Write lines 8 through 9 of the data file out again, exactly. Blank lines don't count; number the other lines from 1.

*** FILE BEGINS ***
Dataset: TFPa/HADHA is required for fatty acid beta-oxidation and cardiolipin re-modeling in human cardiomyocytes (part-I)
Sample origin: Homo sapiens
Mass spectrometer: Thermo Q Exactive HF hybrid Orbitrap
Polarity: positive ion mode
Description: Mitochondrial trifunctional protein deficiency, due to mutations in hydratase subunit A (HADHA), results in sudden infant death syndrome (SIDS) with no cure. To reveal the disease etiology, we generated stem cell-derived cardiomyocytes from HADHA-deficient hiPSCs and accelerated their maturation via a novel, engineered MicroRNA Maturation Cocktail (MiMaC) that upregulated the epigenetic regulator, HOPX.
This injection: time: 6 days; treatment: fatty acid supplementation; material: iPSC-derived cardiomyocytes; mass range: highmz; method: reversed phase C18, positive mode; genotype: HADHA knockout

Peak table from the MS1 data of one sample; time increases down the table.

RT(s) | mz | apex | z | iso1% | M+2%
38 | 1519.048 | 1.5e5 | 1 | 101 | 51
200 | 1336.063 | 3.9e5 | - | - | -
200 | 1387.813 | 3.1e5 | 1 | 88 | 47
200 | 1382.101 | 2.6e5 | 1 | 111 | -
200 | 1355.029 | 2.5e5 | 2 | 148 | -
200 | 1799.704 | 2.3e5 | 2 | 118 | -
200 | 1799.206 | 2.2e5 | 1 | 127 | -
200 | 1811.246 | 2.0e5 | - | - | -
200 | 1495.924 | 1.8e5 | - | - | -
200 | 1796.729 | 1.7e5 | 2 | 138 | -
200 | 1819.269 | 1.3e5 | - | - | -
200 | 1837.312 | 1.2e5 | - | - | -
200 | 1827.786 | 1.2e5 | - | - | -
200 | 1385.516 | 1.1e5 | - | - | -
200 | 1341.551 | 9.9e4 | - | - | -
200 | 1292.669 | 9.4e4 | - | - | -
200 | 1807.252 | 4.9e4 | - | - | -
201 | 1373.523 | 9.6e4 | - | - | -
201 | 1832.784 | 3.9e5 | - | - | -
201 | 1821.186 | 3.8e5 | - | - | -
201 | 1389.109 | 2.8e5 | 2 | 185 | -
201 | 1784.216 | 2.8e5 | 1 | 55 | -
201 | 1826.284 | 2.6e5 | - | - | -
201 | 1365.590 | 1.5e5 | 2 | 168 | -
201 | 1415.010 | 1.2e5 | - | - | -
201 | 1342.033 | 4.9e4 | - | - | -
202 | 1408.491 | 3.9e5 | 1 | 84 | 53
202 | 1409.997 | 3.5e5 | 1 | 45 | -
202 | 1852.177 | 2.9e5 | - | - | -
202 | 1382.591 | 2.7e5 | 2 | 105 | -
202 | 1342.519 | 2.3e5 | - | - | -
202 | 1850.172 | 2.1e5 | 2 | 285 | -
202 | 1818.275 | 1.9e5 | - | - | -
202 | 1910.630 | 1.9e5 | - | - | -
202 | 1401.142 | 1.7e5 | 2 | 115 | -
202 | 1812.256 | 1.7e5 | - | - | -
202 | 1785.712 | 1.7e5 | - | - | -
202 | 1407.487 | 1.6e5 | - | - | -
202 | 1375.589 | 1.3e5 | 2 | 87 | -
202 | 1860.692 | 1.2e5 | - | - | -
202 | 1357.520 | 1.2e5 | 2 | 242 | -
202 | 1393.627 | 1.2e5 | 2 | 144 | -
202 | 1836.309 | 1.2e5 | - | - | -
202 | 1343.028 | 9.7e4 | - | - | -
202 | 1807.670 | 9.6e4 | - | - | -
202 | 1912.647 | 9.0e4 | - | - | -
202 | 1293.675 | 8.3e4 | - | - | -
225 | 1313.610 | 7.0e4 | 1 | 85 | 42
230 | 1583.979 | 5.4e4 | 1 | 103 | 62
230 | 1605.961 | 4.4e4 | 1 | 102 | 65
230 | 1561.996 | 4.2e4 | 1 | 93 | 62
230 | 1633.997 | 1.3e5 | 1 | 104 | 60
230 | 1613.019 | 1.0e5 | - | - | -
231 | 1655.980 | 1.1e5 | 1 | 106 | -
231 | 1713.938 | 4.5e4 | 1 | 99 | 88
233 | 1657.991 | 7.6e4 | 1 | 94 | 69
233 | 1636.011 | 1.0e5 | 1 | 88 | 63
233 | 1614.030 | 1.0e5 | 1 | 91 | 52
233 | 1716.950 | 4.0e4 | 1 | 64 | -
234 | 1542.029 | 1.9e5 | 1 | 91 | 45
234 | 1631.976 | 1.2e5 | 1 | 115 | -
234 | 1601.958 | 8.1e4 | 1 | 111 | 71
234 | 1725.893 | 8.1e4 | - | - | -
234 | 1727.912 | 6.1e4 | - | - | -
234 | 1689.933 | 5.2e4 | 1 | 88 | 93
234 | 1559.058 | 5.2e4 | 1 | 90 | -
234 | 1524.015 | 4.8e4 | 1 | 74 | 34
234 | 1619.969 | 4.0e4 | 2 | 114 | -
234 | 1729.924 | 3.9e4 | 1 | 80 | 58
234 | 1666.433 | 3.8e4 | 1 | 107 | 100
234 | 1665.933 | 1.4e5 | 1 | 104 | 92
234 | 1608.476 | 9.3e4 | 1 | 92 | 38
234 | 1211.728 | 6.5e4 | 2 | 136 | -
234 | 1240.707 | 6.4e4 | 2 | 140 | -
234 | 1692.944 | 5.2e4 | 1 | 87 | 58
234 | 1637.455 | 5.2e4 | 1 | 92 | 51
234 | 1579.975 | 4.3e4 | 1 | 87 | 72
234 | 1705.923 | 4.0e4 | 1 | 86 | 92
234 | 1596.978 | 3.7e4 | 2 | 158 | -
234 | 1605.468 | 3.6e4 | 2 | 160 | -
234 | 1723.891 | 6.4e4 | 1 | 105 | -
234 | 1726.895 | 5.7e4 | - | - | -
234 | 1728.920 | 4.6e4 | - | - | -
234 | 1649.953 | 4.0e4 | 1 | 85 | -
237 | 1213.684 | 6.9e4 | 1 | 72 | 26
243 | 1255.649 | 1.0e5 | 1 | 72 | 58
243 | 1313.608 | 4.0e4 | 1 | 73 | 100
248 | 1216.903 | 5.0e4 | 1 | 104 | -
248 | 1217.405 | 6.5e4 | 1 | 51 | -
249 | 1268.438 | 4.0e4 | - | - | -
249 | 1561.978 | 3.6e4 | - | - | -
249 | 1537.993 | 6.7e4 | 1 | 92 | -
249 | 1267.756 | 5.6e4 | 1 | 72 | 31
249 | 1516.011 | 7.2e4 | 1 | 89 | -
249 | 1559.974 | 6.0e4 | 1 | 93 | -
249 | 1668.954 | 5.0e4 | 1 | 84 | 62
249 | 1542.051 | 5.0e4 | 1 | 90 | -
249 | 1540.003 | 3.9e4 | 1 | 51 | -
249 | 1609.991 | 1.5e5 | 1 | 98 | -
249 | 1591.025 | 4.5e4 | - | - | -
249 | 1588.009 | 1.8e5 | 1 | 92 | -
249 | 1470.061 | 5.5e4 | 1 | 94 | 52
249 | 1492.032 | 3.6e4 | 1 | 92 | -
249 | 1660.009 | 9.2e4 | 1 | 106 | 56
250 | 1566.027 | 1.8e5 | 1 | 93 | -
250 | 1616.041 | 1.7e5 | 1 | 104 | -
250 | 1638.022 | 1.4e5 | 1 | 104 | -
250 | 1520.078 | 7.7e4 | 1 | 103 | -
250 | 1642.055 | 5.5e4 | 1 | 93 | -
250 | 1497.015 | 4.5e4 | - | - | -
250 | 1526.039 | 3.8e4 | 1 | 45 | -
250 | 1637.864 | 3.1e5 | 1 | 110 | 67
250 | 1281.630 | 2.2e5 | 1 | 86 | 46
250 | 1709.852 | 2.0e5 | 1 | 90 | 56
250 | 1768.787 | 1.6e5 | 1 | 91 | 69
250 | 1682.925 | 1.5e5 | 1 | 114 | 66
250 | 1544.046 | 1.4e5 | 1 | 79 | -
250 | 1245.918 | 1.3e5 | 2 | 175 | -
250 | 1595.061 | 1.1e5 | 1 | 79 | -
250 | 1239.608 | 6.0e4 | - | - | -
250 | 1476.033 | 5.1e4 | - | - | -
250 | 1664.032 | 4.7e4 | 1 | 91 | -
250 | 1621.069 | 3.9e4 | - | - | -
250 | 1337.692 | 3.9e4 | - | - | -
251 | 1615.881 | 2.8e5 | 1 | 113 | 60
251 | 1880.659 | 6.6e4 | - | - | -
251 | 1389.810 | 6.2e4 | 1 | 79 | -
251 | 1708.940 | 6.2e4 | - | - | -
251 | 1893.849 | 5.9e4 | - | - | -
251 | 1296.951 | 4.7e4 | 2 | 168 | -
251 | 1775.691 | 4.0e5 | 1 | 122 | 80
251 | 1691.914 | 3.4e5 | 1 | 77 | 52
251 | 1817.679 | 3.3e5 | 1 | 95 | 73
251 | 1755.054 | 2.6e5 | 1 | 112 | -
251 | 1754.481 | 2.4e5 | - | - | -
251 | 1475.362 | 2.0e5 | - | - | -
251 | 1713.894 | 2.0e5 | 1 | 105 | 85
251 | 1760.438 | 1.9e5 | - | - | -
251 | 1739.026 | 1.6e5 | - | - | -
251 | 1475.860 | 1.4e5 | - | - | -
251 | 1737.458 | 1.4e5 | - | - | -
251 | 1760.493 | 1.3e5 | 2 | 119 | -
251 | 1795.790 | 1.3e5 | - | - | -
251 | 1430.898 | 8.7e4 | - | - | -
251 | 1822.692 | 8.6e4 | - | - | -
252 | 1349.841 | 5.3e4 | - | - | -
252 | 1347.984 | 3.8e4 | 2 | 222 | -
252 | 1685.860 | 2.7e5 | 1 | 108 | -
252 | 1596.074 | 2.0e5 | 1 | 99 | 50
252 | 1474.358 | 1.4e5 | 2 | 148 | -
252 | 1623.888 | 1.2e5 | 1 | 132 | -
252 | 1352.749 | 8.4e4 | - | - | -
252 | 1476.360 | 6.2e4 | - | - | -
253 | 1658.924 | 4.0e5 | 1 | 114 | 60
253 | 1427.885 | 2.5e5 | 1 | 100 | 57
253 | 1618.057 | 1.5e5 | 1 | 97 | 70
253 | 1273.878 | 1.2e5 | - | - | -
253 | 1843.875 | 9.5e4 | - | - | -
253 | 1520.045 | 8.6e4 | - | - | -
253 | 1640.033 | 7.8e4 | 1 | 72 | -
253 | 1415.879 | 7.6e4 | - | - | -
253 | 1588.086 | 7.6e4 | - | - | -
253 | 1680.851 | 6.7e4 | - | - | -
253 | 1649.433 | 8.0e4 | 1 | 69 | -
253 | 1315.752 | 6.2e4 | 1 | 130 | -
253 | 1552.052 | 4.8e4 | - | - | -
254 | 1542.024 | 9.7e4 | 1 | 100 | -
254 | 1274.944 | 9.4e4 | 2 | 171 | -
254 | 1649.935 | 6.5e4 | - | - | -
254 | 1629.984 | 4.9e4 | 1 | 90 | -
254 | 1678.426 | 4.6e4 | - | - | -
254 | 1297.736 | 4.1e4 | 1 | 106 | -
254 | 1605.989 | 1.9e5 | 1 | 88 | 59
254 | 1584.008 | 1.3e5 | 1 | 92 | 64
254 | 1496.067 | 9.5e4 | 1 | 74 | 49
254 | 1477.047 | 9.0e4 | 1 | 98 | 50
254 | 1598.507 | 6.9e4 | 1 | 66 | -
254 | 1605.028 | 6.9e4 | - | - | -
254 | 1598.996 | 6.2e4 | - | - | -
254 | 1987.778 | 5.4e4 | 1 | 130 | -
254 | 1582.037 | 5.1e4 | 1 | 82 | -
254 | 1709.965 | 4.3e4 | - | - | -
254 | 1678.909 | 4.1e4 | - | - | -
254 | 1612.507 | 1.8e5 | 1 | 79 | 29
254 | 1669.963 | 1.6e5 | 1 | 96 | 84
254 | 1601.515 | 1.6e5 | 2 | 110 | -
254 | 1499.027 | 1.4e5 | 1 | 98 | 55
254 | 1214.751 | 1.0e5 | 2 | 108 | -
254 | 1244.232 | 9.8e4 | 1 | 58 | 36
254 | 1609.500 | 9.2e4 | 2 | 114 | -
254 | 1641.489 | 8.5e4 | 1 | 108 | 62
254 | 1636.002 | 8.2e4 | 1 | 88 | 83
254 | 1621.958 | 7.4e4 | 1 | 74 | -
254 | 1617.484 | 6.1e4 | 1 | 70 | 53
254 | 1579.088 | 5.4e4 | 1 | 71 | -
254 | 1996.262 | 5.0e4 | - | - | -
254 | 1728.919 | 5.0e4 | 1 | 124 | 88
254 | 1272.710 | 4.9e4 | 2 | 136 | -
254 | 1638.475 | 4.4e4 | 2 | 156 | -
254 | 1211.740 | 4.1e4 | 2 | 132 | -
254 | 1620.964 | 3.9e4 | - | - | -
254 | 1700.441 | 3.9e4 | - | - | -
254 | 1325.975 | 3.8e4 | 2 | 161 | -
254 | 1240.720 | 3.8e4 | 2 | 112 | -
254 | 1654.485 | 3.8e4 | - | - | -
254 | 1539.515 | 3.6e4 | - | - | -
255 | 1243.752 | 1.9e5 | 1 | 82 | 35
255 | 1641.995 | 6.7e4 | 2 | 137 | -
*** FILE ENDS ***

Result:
RT(s) | mz | apex | z | iso1% | M+2%
38 | 1519.048 | 1.5e5 | 1 | 101 | 51